CT market heats up with 64-slice scanners

The CT slice wars continued unabated in 2004. Last year's RSNA meeting saw the unveiling of the first 64-slice CT scanner, and as 2004 wore on every major CT vendor eventually added a 64-slice model to their portfolios.

CT vendors are positioning the 64-slice scanners as finally offering the horsepower needed to realize CT's potential in cardiac scanning (notwithstanding electron-beam CT, which remains a single-vendor niche market).


As the first 64-slice systems are being installed, clinicians are reporting breathtaking images of previously hard-to-image anatomy like the coronary arteries. Indeed, multimodality vendor GE Healthcare sees interest in cardiac scanning being one of the primary drivers behind 64-slice purchasing, according to Brian Duchinsky, general manager for global CT at the Waukesha, WI-based company.

But the new 64-slice models don't appear to be leading to a huge surge in the overall CT market. By most accounts, the CT market in 2004 should turn in growth in the low single digits, and some vendors see continued activity at lower product segments. For example, the purchase of 16-slice scanners represents some 80% of CT scanner acquisitions, according to Doug Ryan, director of the CT business unit at Toshiba America Medical Systems of Tustin, CA.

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Still, vendors appear to be pleasantly surprised with the level of purchasing in the super-premium 64-slice segment. While the conventional wisdom would indicate that 64-slice technology would only generate interest at luminary sites like large academic centers, one vendor reported that it recently sold a 64-slice system to a 100-bed community hospital.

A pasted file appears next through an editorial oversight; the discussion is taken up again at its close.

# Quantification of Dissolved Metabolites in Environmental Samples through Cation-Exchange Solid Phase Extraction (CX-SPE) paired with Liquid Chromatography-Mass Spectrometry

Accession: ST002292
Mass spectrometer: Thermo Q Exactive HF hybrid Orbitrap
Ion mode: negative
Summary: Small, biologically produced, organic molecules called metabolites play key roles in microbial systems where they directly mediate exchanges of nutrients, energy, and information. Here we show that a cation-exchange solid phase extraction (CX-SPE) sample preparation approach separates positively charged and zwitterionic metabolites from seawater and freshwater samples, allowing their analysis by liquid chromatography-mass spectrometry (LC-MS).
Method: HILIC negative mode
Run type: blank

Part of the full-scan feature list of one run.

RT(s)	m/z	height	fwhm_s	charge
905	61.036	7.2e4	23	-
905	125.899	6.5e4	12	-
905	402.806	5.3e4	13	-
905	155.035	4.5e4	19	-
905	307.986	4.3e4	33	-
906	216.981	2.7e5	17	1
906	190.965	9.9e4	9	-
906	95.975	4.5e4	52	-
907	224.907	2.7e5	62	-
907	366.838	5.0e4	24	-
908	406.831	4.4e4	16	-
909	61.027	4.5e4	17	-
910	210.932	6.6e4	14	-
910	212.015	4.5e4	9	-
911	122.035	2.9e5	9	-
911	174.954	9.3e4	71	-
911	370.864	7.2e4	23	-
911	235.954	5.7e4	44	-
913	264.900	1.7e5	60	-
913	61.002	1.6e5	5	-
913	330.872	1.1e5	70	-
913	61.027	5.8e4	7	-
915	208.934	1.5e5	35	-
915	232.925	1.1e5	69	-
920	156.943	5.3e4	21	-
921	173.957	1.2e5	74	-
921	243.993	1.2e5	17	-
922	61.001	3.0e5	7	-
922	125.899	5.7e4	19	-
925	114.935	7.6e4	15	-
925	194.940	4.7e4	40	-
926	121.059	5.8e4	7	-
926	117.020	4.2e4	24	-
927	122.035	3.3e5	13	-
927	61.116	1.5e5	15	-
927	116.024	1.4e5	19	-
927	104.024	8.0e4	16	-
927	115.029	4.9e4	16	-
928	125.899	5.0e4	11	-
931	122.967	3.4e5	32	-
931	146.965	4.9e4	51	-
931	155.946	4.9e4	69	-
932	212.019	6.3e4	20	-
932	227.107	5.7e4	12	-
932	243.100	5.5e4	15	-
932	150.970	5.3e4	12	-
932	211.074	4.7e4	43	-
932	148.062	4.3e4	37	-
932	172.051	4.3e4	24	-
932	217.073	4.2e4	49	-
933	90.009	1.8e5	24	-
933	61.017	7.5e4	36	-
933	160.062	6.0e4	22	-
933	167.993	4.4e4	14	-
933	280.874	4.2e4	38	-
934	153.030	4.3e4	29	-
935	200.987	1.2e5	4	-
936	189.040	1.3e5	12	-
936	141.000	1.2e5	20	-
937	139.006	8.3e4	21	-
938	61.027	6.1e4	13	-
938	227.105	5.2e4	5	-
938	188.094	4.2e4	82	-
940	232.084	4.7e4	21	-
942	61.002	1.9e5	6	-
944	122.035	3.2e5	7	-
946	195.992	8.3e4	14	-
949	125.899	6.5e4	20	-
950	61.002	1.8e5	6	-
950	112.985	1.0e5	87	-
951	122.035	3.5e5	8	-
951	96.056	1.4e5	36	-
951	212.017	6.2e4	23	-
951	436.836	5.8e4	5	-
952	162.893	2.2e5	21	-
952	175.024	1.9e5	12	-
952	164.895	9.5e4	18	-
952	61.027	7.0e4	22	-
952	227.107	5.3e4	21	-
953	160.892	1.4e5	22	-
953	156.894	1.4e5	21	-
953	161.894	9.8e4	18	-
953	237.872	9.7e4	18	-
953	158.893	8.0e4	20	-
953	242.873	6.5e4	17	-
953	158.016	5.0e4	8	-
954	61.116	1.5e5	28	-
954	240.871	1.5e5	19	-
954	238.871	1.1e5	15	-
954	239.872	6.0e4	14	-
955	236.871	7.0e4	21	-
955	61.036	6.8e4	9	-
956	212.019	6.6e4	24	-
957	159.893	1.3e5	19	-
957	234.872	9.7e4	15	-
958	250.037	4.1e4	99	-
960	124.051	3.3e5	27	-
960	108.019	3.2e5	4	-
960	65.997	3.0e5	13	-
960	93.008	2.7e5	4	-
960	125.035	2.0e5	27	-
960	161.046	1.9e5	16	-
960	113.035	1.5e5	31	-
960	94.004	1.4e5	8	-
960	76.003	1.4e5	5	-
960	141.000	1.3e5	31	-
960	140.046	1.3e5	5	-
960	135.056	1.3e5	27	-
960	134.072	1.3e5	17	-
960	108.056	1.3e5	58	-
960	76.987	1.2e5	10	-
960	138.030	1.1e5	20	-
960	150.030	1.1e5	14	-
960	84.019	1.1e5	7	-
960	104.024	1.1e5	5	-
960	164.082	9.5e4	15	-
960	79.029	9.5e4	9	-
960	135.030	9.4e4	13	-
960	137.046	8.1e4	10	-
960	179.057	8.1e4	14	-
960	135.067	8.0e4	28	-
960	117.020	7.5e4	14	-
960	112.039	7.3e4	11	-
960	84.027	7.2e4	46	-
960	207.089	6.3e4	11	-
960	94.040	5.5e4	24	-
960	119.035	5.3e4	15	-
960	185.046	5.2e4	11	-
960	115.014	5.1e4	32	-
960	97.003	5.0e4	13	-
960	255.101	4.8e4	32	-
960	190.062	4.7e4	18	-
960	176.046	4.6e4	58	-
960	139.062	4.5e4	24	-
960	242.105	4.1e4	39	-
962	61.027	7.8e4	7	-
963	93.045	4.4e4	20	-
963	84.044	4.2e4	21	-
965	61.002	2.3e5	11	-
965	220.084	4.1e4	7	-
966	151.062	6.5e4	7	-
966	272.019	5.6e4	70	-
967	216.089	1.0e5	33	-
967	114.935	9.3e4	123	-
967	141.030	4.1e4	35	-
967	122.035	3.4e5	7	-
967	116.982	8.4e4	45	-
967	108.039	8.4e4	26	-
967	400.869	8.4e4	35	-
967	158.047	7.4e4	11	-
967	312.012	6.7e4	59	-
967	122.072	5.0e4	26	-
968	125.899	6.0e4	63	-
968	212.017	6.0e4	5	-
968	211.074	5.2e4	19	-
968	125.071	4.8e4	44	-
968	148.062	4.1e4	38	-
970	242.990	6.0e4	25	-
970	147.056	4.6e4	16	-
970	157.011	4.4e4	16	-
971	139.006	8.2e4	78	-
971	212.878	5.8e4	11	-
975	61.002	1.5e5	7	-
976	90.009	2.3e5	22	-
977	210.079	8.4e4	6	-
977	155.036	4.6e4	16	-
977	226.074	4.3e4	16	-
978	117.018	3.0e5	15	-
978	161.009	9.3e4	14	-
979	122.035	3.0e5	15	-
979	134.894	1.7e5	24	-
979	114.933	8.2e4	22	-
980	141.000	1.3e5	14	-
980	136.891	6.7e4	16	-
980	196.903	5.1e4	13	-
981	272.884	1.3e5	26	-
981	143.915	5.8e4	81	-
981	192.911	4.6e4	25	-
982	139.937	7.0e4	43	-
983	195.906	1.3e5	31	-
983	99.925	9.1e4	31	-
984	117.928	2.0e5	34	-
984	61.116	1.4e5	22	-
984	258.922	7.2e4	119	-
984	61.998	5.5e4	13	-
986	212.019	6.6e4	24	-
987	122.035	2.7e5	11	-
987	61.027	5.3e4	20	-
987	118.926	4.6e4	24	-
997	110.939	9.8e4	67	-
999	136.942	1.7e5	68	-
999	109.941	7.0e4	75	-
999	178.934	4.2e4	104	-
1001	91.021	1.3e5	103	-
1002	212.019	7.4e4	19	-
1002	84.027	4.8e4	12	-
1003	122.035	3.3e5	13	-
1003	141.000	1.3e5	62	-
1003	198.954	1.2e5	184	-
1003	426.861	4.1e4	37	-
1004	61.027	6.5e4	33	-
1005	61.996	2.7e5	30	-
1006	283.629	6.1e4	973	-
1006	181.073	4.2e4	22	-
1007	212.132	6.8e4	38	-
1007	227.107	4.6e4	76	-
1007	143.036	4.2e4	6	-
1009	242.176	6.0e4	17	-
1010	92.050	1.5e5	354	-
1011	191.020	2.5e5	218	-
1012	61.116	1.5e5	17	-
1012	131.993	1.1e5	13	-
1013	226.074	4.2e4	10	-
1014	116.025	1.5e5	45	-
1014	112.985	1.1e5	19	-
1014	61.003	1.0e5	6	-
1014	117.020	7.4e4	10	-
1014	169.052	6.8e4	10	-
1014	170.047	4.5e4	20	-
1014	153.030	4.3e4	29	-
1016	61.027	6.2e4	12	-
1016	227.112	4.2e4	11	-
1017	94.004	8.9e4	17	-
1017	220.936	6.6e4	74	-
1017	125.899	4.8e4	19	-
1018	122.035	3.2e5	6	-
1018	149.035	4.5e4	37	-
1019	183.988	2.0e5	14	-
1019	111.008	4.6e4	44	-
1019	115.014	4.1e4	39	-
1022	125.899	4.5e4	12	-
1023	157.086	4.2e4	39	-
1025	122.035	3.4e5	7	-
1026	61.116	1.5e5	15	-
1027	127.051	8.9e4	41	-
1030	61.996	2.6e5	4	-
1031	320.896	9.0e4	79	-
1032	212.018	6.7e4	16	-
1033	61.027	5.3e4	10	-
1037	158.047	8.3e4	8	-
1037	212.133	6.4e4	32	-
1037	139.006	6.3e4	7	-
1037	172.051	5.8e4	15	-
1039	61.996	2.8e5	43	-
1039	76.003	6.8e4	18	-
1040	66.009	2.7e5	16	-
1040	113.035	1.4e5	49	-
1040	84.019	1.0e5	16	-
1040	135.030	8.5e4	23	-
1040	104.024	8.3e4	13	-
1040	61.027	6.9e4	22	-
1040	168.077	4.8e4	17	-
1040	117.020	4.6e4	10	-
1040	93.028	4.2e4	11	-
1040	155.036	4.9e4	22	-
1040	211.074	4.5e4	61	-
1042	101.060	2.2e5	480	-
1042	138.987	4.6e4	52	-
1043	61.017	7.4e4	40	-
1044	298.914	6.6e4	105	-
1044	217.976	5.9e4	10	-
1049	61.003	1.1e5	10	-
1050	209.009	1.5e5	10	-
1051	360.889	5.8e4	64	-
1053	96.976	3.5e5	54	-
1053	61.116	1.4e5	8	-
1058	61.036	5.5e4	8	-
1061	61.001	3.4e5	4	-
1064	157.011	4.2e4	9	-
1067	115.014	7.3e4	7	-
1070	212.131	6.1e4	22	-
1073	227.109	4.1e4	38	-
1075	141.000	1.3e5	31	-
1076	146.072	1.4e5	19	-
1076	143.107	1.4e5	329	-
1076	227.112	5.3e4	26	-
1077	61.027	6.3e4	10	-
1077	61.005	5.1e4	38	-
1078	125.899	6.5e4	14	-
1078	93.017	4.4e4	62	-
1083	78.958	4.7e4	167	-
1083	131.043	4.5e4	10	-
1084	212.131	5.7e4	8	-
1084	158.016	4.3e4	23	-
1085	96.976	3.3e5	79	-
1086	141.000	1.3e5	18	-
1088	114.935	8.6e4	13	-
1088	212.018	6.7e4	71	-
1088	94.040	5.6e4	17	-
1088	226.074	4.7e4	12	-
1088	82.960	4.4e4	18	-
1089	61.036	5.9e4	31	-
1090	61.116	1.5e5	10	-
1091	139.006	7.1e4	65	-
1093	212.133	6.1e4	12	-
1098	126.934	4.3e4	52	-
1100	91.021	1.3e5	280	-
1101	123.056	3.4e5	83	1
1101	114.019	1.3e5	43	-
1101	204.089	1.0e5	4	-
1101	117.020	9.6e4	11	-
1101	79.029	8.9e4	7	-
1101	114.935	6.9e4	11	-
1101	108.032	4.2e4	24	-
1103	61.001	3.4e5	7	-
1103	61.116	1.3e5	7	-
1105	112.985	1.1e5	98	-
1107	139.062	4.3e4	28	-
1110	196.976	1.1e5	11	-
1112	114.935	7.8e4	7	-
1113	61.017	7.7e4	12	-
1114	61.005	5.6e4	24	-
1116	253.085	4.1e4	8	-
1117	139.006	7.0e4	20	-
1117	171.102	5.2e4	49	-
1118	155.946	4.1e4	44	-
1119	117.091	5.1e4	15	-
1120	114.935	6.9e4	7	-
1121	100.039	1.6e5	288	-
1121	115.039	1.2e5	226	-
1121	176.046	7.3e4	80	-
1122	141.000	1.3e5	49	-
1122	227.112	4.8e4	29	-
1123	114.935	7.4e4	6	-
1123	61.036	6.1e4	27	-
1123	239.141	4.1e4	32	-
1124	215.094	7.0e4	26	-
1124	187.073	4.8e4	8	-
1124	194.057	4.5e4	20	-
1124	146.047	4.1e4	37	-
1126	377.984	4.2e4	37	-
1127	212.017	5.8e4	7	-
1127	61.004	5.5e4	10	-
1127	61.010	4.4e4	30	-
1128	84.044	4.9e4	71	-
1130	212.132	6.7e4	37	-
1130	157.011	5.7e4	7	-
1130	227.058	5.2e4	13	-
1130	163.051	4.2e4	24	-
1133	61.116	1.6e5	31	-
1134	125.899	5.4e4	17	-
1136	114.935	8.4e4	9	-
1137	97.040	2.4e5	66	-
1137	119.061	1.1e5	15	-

What does the future hold for multislice CT? Will the slice wars continue, with 128-slice and even 256-slice models on the near horizon? Not likely, according to most vendors. The market will probably stabilize at 64 slices and 40 mm of coverage for the foreseeable future, according to Jim Green, general manager of the CT division at Philips Medical Systems of Andover, MA.

In any event, a number of things need to happen before the market is capable of digesting a 128-channel machine on any sort of clinically useful basis. For one, vendors and healthcare providers need to figure out how to deal with "slice pollution," the almost geometric explosion in the number of images being produced per study.

As it's no longer practical to review every image in a 3,600-slice study, radiologists will have to make a paradigm shift in their diagnostic reading techniques, and rely more on reviewing volume reconstructions rather than individual axial images, according to Bappa Choudhury, vice president of CT at Siemens Medical Solutions of Malvern, PA. This shift should be facilitated by the isotropic resolution of the new crop of scanners, which reduces reconstruction artifacts like partial-volume effects.

At this year's RSNA show, look for vendors to show real clinical images from 64-slice systems that were just whispered about at last year's meeting. Most companies will present workflow solutions for clearing up the slice-pollution issue, while hot clinical applications will include cardiovascular scanning and virtual colonoscopy. Dedicated scanners for radiation oncology applications will also be hot as vendors try to cash in on a market estimated to produce some $100 million in sales per year.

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